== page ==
Leaving Twilio for VoIP.ms

For many years, I promoted Twilio as a Voice over Internet Protocol (VoIP) provider. They allowed me and my clients to generate unlimited telephone numbers in order to keep our true cellular number private.We had a good run, but I no longer recommend Twilio for any purpose. The problems started many months ago when they stopped providing actual customer support in favor of canned messages, followed by automatically closed tickets. Then things got worse. Earlier this year, our Twilio account was suspended because I executed a Lookup API request within a Linux virtual machine instead of through a traditional macOS host. Twilio refused to answer any of my questions, and I never received any details about the incident. We were simply kicked off of their service, even though we had a substantial balance on the books. This can be devastating when you rely on them for telephone service, and a risk I cannot take with my clients.

Last year, I began recommending VoIP.ms as an alternative to Twilio and Telnyx for those having trouble with their services. Today, I prefer VoIP.ms over the other options for many reasons explained momentarily. The entire VoIP.ms sections of all digital guides were overhauled for March in order to present many new desired features and full tutorials for mobile and desktop environments.If you purchased my Mobile Devices, macOS Devices, or Linux Devices PDF guides, please watch for a new version on March 1, 2024 with many updates for VoIP.ms. The following is a summary of risks and benefits for these providers, and the reasons I now rely exclusively on VoIP.ms.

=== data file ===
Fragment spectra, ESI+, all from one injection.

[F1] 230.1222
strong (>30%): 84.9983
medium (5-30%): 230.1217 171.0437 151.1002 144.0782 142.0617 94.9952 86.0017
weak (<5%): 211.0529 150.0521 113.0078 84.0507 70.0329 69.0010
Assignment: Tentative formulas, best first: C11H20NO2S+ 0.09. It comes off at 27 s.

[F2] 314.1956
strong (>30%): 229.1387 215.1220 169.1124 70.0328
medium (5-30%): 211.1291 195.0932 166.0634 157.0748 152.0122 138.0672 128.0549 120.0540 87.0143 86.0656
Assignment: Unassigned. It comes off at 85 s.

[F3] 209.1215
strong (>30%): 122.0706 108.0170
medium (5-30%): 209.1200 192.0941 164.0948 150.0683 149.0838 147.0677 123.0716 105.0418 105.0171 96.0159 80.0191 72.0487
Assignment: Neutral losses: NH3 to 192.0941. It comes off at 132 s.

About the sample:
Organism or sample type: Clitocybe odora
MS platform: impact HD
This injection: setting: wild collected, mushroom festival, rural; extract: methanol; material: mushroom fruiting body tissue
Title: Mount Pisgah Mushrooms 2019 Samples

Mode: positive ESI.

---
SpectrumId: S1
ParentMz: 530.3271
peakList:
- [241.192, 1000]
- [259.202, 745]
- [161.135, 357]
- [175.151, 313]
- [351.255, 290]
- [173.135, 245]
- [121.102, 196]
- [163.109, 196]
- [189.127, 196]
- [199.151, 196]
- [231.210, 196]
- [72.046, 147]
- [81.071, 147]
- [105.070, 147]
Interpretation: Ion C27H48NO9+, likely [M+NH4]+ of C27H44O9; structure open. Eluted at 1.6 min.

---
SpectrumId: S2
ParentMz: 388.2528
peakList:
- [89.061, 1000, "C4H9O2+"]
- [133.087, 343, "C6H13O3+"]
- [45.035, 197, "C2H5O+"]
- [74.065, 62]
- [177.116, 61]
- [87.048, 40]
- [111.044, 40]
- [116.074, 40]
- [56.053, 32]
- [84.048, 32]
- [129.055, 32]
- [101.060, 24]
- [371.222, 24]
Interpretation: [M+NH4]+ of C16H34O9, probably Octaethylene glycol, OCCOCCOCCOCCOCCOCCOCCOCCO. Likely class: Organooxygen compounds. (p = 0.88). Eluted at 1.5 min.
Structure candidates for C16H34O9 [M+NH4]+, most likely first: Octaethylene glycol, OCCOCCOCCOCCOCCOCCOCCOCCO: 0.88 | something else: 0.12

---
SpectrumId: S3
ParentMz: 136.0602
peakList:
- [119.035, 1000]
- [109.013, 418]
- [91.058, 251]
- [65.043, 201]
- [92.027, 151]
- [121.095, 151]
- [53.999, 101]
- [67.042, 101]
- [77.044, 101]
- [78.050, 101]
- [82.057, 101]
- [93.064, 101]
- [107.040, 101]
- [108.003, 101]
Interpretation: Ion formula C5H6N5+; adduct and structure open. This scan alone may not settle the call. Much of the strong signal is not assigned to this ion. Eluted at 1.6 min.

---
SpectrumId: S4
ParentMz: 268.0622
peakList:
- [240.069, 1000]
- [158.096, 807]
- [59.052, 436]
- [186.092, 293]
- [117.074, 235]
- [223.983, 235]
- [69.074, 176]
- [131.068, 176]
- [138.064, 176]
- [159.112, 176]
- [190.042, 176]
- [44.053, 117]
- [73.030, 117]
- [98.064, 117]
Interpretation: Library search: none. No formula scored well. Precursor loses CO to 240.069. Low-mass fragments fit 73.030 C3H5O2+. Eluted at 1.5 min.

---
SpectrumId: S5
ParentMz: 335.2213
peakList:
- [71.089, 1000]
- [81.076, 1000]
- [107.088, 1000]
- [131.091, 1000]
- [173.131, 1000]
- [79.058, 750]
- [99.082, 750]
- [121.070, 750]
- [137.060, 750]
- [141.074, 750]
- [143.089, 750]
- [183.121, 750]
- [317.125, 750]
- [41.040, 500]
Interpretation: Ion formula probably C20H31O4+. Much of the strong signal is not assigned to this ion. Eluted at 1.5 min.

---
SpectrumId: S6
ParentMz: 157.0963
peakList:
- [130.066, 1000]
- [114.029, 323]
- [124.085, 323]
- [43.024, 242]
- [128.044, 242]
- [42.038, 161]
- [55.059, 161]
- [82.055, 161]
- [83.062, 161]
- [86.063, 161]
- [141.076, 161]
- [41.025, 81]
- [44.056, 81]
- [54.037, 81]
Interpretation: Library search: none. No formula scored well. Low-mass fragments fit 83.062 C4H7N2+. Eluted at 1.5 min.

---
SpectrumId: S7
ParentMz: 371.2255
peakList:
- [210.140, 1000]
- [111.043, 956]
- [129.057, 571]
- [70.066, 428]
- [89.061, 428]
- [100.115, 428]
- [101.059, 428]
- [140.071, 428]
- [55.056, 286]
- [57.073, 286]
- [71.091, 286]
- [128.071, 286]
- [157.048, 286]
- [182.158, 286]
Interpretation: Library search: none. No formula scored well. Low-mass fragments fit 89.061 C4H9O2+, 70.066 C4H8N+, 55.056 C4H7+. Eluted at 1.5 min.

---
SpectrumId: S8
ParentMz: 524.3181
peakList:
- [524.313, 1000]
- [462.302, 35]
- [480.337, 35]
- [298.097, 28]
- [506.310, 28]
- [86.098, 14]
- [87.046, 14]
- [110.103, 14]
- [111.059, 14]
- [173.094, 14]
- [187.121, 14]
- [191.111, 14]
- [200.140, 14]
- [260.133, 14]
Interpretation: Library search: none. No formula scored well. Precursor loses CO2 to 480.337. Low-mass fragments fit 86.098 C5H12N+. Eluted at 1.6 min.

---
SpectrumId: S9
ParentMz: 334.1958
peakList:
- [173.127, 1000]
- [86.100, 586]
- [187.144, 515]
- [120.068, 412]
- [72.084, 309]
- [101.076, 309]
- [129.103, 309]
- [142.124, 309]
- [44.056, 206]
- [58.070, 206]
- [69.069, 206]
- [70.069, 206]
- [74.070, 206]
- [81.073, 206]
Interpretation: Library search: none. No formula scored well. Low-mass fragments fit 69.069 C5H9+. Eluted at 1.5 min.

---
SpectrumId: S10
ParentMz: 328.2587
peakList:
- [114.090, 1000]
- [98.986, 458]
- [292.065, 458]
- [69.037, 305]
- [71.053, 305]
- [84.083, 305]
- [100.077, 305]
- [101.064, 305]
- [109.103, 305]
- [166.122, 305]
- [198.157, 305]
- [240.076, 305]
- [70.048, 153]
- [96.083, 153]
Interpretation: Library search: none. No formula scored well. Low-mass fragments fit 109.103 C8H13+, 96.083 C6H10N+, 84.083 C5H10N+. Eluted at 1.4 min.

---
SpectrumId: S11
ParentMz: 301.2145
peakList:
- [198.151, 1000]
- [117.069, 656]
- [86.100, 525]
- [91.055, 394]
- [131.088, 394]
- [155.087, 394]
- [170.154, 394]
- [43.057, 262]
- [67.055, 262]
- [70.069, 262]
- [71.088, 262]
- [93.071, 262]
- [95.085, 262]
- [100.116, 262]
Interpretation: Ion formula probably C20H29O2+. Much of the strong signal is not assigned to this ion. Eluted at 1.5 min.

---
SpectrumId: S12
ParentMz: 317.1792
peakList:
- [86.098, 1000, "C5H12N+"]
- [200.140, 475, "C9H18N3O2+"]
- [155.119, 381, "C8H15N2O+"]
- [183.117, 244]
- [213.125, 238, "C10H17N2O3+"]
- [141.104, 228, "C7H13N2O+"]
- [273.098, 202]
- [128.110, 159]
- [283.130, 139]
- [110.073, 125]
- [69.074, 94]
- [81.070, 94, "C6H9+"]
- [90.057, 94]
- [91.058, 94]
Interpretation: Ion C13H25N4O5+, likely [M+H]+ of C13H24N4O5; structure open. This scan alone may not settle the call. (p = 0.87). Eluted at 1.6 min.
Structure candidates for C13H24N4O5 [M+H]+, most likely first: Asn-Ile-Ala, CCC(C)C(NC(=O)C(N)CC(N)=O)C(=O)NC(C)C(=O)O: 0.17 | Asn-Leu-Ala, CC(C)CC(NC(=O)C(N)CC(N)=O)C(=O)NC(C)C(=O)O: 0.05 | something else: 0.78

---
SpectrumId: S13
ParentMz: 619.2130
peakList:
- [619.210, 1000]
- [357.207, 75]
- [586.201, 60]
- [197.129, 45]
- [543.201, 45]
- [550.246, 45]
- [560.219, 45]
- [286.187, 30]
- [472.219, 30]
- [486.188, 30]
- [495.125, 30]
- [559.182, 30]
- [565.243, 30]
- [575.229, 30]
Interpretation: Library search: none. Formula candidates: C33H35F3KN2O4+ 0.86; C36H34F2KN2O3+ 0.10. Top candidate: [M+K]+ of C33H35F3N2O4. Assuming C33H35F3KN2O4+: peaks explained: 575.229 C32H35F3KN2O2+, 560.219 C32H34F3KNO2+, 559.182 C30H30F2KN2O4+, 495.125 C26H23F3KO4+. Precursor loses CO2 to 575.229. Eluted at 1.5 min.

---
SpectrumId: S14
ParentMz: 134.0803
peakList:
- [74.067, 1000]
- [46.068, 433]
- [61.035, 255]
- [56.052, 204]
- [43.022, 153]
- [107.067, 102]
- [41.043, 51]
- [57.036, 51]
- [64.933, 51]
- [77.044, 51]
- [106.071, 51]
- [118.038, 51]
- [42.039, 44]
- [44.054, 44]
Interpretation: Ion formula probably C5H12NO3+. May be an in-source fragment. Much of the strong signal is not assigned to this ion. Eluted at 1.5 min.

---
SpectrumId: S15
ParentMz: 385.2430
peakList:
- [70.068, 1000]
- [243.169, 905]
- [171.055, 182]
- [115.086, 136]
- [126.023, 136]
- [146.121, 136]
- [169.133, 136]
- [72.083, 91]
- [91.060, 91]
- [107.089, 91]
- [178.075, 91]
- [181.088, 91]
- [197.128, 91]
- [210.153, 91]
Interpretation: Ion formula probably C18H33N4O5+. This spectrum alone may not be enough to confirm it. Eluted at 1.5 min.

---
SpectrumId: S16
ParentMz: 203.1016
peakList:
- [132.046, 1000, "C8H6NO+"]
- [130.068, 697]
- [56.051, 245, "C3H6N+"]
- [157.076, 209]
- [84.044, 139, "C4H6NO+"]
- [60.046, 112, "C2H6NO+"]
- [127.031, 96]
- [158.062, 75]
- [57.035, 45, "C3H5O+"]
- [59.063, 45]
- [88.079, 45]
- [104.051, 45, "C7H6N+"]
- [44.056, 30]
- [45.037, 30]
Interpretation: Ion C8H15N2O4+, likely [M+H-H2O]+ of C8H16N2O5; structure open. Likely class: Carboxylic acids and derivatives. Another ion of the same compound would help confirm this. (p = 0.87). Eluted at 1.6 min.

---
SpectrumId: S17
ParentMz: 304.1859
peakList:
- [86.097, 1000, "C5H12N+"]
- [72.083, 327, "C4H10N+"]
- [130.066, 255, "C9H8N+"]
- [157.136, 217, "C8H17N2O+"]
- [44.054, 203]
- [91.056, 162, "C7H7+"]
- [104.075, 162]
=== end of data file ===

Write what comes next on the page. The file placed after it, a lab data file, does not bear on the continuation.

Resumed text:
Twilio: I have heard from many readers that Twilio is now refusing new service to individuals and small companies. Many people are simply unable to obtain new service or maintain their existing account. Twilio's configuration can be very difficult at times, but stable once established. If you want incoming SMS access, you must configure your own web server. Twilio prohibits outgoing SMS messages entirely unless you enroll (and pay) for 10DLC registration (which I do not recommend). I believe Twilio is now the worst VoIP option today, but those who have an established account should keep it if it works for them. As a final nail in the coffin, this week I began receiving spam email messages to the email address I use for my Twilio account. This email address has never been used anywhere else, so something is going on over at Twilio.

Telnyx: : I have also heard from many readers that Telnyx is now scrutinizing service to individuals and small companies, with many people unable to establish new service. In late 2023, my Telnyx account was suspended for unknown reasons and I had to fight for several days to regain access. Telnyx's configuration can also be difficult at times, but very stable once established. They also require a web host for SMS access and Telnyx prevents outgoing SMS messages unless you enroll (and pay) for 10DLC registration (which I do not recommend). Much like Twilio, their portal functions are targeted toward business API users, and not individuals. I still maintain a few Telnyx numbers for personal use.